"One time I got chlamydia from an Indian girl who claimed she was a virgin."
In the UK it is legal for anyone from the age of 16 to have sex.
It is natural to be curious and experimental when becoming sexually active for the first time.
Whilst sex without a condom is seen as more ‘stimulating’ and ‘pleasurable’ for many within the Desi community, it’s important to be aware of some potential consequences.
British Asians are in no way immune from the fact that unprotected sex can lead to sexually transmitted infections (STIs), or sexually transmitted diseases (STDs).
STIs can be transferred through unprotected vaginal, anal and oral sex and genital contact.
Left untreated, STIs can be painful, cause infertility, be passed to newborns and, in extreme cases, cause death.
So, what exactly are the levels of STIs for British Asians, and how do they compare with the rest of the UK?
DESIblitz explores the statistics, cultural barriers specific to the British Asian community, and provides help for those who may be knowingly or unknowingly suffering in silence.
Figures by ‘Public Health England’ show how British Asians only make up 3 percent of all UK diagnosed STIs in 2014, with 12,962 cases.
Put into context, black Britons reported 35,730 (8 per cent) of cases, and white Brits account for 64 per cent with over 280,000 cases.
This breakdown of STIs affecting British Asians shows that chlamydia and gonorrhoea are on the rise.
HIV rates are also rising for Asians, although low compared to other UK ethnic demographics.
Do these statistics pose any cause for concern, and do they reveal the full story of British Asians and sex?
Asian culture is hugely diverse but detrimental harmonised threads run deep through each sector.
A Female Perspective
Asian women somehow bear a greater stigma towards premarital sex than men.
Not being able to marry within the community, and the likelihood of being disowned by your family, are not risks men commonly face once exposed as having had sex before marriage.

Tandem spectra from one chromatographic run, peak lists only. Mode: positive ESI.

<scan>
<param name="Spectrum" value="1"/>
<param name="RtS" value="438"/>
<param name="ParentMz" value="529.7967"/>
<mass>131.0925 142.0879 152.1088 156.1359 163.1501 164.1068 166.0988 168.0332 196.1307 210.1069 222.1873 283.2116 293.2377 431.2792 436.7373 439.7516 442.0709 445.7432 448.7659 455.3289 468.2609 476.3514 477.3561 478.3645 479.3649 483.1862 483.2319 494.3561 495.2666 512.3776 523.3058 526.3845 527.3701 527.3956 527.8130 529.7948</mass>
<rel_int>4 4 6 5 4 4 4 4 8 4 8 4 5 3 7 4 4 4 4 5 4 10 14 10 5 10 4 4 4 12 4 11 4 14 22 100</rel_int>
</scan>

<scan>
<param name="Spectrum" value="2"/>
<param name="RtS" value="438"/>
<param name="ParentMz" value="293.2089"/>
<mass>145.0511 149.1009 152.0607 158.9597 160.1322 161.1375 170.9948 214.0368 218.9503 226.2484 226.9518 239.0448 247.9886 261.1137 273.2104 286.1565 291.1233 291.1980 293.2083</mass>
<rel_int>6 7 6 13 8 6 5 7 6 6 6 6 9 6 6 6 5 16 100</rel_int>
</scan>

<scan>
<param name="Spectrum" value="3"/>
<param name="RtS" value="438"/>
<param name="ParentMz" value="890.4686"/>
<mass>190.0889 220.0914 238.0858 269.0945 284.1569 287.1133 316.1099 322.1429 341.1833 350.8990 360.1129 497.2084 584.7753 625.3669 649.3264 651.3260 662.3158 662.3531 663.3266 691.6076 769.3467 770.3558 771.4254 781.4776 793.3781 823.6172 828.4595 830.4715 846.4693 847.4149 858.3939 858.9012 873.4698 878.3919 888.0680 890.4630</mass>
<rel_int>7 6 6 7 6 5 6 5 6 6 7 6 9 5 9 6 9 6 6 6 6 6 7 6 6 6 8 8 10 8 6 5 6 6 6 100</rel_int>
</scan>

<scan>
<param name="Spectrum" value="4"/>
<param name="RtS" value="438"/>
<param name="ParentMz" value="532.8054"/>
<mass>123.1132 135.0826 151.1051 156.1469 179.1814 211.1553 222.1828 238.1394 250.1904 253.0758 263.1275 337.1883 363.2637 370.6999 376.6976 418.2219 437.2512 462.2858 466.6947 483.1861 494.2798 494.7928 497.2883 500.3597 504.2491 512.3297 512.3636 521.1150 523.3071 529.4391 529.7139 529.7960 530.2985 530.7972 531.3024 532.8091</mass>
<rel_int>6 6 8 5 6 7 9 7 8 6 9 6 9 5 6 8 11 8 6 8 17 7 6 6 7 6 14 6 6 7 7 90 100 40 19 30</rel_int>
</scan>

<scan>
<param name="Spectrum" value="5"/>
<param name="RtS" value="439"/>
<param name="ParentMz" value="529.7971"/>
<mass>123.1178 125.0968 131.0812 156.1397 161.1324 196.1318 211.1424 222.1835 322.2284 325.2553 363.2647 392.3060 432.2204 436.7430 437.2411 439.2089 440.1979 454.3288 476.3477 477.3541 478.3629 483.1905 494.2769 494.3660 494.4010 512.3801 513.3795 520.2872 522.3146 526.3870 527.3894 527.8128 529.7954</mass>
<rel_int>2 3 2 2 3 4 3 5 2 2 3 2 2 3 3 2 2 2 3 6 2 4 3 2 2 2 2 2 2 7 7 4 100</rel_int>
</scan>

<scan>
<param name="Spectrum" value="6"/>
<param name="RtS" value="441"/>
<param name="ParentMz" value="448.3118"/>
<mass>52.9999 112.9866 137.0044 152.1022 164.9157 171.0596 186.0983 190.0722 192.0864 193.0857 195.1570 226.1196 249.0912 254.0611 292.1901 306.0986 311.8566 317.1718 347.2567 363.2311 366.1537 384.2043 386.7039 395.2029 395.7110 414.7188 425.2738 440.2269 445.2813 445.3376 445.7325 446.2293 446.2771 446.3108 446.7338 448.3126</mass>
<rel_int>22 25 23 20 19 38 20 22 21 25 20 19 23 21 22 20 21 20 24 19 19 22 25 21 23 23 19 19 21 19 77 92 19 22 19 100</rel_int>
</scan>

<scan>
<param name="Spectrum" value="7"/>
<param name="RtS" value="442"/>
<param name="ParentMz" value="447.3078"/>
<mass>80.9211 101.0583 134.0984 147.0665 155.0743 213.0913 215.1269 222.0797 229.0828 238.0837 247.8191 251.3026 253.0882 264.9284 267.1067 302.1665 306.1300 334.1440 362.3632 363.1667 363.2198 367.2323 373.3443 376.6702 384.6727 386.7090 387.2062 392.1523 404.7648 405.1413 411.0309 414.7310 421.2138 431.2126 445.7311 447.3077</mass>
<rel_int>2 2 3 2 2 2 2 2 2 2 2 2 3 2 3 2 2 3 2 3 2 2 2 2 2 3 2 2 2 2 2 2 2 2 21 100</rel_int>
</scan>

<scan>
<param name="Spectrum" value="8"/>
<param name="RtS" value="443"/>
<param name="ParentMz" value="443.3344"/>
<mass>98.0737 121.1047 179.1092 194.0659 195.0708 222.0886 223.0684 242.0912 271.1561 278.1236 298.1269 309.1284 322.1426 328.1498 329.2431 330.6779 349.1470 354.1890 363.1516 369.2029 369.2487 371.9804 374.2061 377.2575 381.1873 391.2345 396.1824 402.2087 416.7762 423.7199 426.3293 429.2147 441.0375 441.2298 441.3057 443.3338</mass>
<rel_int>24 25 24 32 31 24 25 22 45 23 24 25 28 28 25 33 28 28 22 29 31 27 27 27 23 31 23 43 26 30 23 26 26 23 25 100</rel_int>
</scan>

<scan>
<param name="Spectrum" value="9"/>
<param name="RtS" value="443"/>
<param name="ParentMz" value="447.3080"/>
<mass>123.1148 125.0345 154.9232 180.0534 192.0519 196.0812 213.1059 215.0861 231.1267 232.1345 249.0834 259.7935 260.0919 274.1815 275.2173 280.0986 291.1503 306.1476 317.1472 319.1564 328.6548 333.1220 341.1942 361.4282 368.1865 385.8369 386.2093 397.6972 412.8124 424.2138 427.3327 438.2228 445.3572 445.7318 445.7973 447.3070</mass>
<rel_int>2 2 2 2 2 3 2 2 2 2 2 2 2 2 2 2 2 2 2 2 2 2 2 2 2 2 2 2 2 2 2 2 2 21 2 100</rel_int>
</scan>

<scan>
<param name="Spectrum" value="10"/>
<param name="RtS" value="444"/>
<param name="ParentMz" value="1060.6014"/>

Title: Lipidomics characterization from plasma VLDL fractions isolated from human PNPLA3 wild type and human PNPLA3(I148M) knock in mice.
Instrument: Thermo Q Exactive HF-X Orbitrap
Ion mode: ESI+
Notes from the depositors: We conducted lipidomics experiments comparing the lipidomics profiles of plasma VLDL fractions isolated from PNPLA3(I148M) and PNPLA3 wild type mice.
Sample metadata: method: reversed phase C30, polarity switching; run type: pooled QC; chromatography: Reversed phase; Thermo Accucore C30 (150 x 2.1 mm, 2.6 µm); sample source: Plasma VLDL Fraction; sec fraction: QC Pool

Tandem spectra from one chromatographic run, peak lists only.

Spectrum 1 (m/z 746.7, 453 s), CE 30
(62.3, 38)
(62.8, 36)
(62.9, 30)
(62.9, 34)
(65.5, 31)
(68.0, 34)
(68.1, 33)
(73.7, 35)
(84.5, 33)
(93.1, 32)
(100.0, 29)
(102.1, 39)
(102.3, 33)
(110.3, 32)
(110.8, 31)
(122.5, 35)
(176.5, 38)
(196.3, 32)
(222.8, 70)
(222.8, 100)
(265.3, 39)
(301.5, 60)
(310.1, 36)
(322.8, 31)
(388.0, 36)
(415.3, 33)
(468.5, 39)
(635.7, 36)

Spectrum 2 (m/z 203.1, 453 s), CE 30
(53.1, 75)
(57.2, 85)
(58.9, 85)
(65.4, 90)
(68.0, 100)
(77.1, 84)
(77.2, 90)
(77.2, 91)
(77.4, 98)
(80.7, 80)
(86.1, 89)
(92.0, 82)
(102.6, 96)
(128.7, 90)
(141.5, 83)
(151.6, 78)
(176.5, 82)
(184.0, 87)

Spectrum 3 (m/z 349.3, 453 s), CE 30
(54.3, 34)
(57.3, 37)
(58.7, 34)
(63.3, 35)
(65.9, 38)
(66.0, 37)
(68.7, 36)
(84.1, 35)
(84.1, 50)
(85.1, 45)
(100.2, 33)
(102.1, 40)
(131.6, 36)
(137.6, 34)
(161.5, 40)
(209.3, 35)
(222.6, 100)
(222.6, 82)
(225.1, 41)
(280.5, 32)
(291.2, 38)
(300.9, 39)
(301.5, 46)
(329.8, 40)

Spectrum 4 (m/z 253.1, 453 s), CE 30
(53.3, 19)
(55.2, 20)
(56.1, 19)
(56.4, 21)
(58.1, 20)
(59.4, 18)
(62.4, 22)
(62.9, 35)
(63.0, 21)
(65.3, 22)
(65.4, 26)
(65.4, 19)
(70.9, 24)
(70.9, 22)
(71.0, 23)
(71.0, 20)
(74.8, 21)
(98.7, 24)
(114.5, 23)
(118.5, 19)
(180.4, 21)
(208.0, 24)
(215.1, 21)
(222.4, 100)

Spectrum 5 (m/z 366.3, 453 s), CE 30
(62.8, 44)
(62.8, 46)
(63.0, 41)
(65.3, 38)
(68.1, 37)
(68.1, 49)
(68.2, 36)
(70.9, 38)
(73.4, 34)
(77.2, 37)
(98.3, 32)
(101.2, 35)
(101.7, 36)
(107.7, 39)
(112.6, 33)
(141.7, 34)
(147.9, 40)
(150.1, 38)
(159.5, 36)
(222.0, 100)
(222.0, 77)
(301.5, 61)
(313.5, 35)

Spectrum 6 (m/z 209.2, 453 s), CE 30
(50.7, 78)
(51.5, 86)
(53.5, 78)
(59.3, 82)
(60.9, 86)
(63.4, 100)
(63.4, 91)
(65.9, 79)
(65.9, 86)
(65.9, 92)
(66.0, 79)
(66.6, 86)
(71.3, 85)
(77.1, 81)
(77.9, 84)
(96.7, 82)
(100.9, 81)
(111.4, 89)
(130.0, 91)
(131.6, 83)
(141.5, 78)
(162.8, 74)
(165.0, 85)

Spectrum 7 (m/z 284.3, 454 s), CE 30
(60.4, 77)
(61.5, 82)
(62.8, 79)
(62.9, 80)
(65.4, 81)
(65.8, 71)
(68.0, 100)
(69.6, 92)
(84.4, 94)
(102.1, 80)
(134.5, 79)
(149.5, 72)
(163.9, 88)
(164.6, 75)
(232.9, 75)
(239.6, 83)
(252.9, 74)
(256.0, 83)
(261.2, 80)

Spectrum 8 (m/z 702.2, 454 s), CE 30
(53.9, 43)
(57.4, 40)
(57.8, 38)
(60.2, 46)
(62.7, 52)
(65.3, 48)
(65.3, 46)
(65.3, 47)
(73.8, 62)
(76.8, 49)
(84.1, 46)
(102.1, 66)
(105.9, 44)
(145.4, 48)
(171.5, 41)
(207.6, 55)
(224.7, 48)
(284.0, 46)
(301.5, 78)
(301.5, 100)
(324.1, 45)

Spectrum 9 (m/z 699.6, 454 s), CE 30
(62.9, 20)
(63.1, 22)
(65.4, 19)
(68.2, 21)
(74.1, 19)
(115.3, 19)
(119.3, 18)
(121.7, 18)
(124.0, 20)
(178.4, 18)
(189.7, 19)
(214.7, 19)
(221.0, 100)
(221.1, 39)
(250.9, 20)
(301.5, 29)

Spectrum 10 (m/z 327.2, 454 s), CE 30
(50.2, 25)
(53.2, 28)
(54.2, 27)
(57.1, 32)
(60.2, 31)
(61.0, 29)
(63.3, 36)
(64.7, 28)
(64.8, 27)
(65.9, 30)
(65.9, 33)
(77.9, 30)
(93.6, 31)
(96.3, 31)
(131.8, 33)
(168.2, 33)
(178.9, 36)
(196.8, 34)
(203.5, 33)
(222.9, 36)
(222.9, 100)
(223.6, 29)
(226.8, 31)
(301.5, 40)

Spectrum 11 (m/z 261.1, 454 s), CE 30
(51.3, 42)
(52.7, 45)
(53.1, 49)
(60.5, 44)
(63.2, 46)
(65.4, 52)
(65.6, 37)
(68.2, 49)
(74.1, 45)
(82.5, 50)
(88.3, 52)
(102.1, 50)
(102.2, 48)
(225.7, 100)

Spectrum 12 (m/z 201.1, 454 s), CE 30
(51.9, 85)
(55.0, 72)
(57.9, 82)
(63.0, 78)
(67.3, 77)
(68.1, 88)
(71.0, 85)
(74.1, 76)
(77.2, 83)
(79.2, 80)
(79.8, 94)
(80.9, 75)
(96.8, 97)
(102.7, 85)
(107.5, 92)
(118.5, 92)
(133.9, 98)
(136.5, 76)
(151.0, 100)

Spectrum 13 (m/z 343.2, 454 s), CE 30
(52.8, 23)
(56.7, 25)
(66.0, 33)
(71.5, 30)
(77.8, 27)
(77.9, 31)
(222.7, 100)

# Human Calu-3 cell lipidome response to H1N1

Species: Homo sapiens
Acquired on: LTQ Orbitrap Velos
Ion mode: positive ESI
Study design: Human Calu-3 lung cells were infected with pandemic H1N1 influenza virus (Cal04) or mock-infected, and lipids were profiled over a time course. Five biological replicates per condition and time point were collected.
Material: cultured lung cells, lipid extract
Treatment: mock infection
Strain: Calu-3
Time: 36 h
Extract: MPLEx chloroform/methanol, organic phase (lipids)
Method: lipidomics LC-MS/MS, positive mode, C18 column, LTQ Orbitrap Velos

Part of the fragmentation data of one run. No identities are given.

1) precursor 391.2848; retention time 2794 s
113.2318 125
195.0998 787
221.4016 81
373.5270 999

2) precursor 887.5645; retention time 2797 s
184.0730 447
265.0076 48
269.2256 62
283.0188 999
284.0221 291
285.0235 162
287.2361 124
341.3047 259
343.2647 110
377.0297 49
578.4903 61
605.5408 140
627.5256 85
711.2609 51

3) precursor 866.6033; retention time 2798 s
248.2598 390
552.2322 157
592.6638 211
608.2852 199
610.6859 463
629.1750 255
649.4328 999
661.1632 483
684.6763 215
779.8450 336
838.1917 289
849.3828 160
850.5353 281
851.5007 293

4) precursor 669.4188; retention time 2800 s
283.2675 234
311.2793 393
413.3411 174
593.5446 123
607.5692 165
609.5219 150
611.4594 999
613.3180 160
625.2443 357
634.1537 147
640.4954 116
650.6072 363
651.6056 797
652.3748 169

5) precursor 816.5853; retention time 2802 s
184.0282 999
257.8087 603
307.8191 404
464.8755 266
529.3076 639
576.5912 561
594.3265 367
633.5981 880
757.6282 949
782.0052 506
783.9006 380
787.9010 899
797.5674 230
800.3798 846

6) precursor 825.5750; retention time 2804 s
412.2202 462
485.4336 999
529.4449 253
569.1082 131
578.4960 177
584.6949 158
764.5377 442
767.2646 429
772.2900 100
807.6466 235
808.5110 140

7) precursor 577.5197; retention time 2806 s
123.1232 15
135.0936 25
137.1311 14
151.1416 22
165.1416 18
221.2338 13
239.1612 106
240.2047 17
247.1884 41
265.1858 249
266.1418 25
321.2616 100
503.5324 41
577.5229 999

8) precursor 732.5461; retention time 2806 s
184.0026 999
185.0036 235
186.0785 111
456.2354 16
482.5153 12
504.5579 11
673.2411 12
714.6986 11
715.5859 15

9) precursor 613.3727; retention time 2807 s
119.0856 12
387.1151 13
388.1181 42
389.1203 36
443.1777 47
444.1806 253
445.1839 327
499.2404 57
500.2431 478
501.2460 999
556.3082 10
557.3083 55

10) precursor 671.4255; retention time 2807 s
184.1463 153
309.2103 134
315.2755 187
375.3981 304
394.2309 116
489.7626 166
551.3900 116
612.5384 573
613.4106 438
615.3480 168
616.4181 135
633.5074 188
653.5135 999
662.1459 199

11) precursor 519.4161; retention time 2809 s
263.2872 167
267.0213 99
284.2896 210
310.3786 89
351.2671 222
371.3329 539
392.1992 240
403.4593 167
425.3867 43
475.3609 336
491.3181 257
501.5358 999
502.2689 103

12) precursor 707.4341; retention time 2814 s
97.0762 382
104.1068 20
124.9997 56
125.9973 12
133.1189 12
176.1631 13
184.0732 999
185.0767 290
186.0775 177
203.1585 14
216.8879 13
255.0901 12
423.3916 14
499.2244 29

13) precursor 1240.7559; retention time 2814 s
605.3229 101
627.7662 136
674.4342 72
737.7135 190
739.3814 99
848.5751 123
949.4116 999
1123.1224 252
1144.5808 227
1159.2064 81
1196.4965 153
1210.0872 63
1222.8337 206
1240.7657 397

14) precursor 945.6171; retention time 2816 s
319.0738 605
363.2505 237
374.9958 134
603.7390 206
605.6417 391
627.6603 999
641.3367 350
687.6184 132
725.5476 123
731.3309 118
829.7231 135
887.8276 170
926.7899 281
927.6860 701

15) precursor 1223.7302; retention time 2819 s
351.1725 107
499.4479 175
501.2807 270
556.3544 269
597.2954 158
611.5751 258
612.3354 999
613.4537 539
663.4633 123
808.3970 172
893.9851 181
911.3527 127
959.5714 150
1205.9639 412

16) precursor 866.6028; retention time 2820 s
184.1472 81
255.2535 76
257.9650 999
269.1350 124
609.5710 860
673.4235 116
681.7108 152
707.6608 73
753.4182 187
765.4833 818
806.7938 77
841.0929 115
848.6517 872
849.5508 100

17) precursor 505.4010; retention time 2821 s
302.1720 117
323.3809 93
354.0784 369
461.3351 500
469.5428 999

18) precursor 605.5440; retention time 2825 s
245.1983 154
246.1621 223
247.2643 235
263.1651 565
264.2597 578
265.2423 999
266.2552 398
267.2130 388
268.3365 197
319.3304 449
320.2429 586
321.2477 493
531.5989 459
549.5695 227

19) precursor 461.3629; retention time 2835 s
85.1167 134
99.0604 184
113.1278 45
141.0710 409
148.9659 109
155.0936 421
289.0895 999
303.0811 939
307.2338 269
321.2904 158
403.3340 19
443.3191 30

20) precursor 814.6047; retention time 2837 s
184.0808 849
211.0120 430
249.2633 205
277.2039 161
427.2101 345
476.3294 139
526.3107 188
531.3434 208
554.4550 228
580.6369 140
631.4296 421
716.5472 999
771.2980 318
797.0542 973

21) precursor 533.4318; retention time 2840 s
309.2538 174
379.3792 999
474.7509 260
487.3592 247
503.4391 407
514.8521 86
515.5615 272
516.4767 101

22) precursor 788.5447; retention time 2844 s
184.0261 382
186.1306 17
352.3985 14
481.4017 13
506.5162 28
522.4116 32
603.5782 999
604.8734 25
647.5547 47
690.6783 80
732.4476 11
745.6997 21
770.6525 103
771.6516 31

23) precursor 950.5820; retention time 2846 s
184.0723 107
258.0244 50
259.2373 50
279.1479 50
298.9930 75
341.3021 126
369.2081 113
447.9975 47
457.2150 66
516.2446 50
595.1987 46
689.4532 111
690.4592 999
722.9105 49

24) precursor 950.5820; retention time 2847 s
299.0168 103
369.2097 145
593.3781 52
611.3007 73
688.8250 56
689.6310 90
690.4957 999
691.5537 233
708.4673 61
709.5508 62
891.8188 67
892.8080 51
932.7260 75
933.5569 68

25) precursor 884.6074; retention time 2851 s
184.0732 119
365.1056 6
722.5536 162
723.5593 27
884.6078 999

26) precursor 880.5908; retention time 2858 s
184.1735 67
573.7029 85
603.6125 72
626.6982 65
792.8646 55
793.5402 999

Honour, reputation and upholding the ‘family name’ can become barriers to how relationships, and ultimately sex in relationships develop.
This makes it tougher for Asian women to come forward with concerns around STIs.
Whether a British Asian woman is independent or living within a traditional family, the issues around contracting STIs remain the same.
Many migrant spouses from India, Pakistan and Bangladesh are often never taught what STIs are, and end up contracting and living with them with nobody to turn to.
Many young women are never even told or get to learn about protected sex, such as the use of condoms and contraceptive pills.
One female British Asian in her early 30s, Neha Patel, talks about the double standards blatant for all to see:
“Guys get away with it because they’re seen as sowing their oats before marriage. Then they expect to marry some kind of pure virgin once they’ve had their fun.
“They’re always trying to get to a stage where they can persuade you to do it without a condom.
“I’ve got friends who get pressured into it by their boyfriends and then they stress until they get their period. God knows what they may have caught.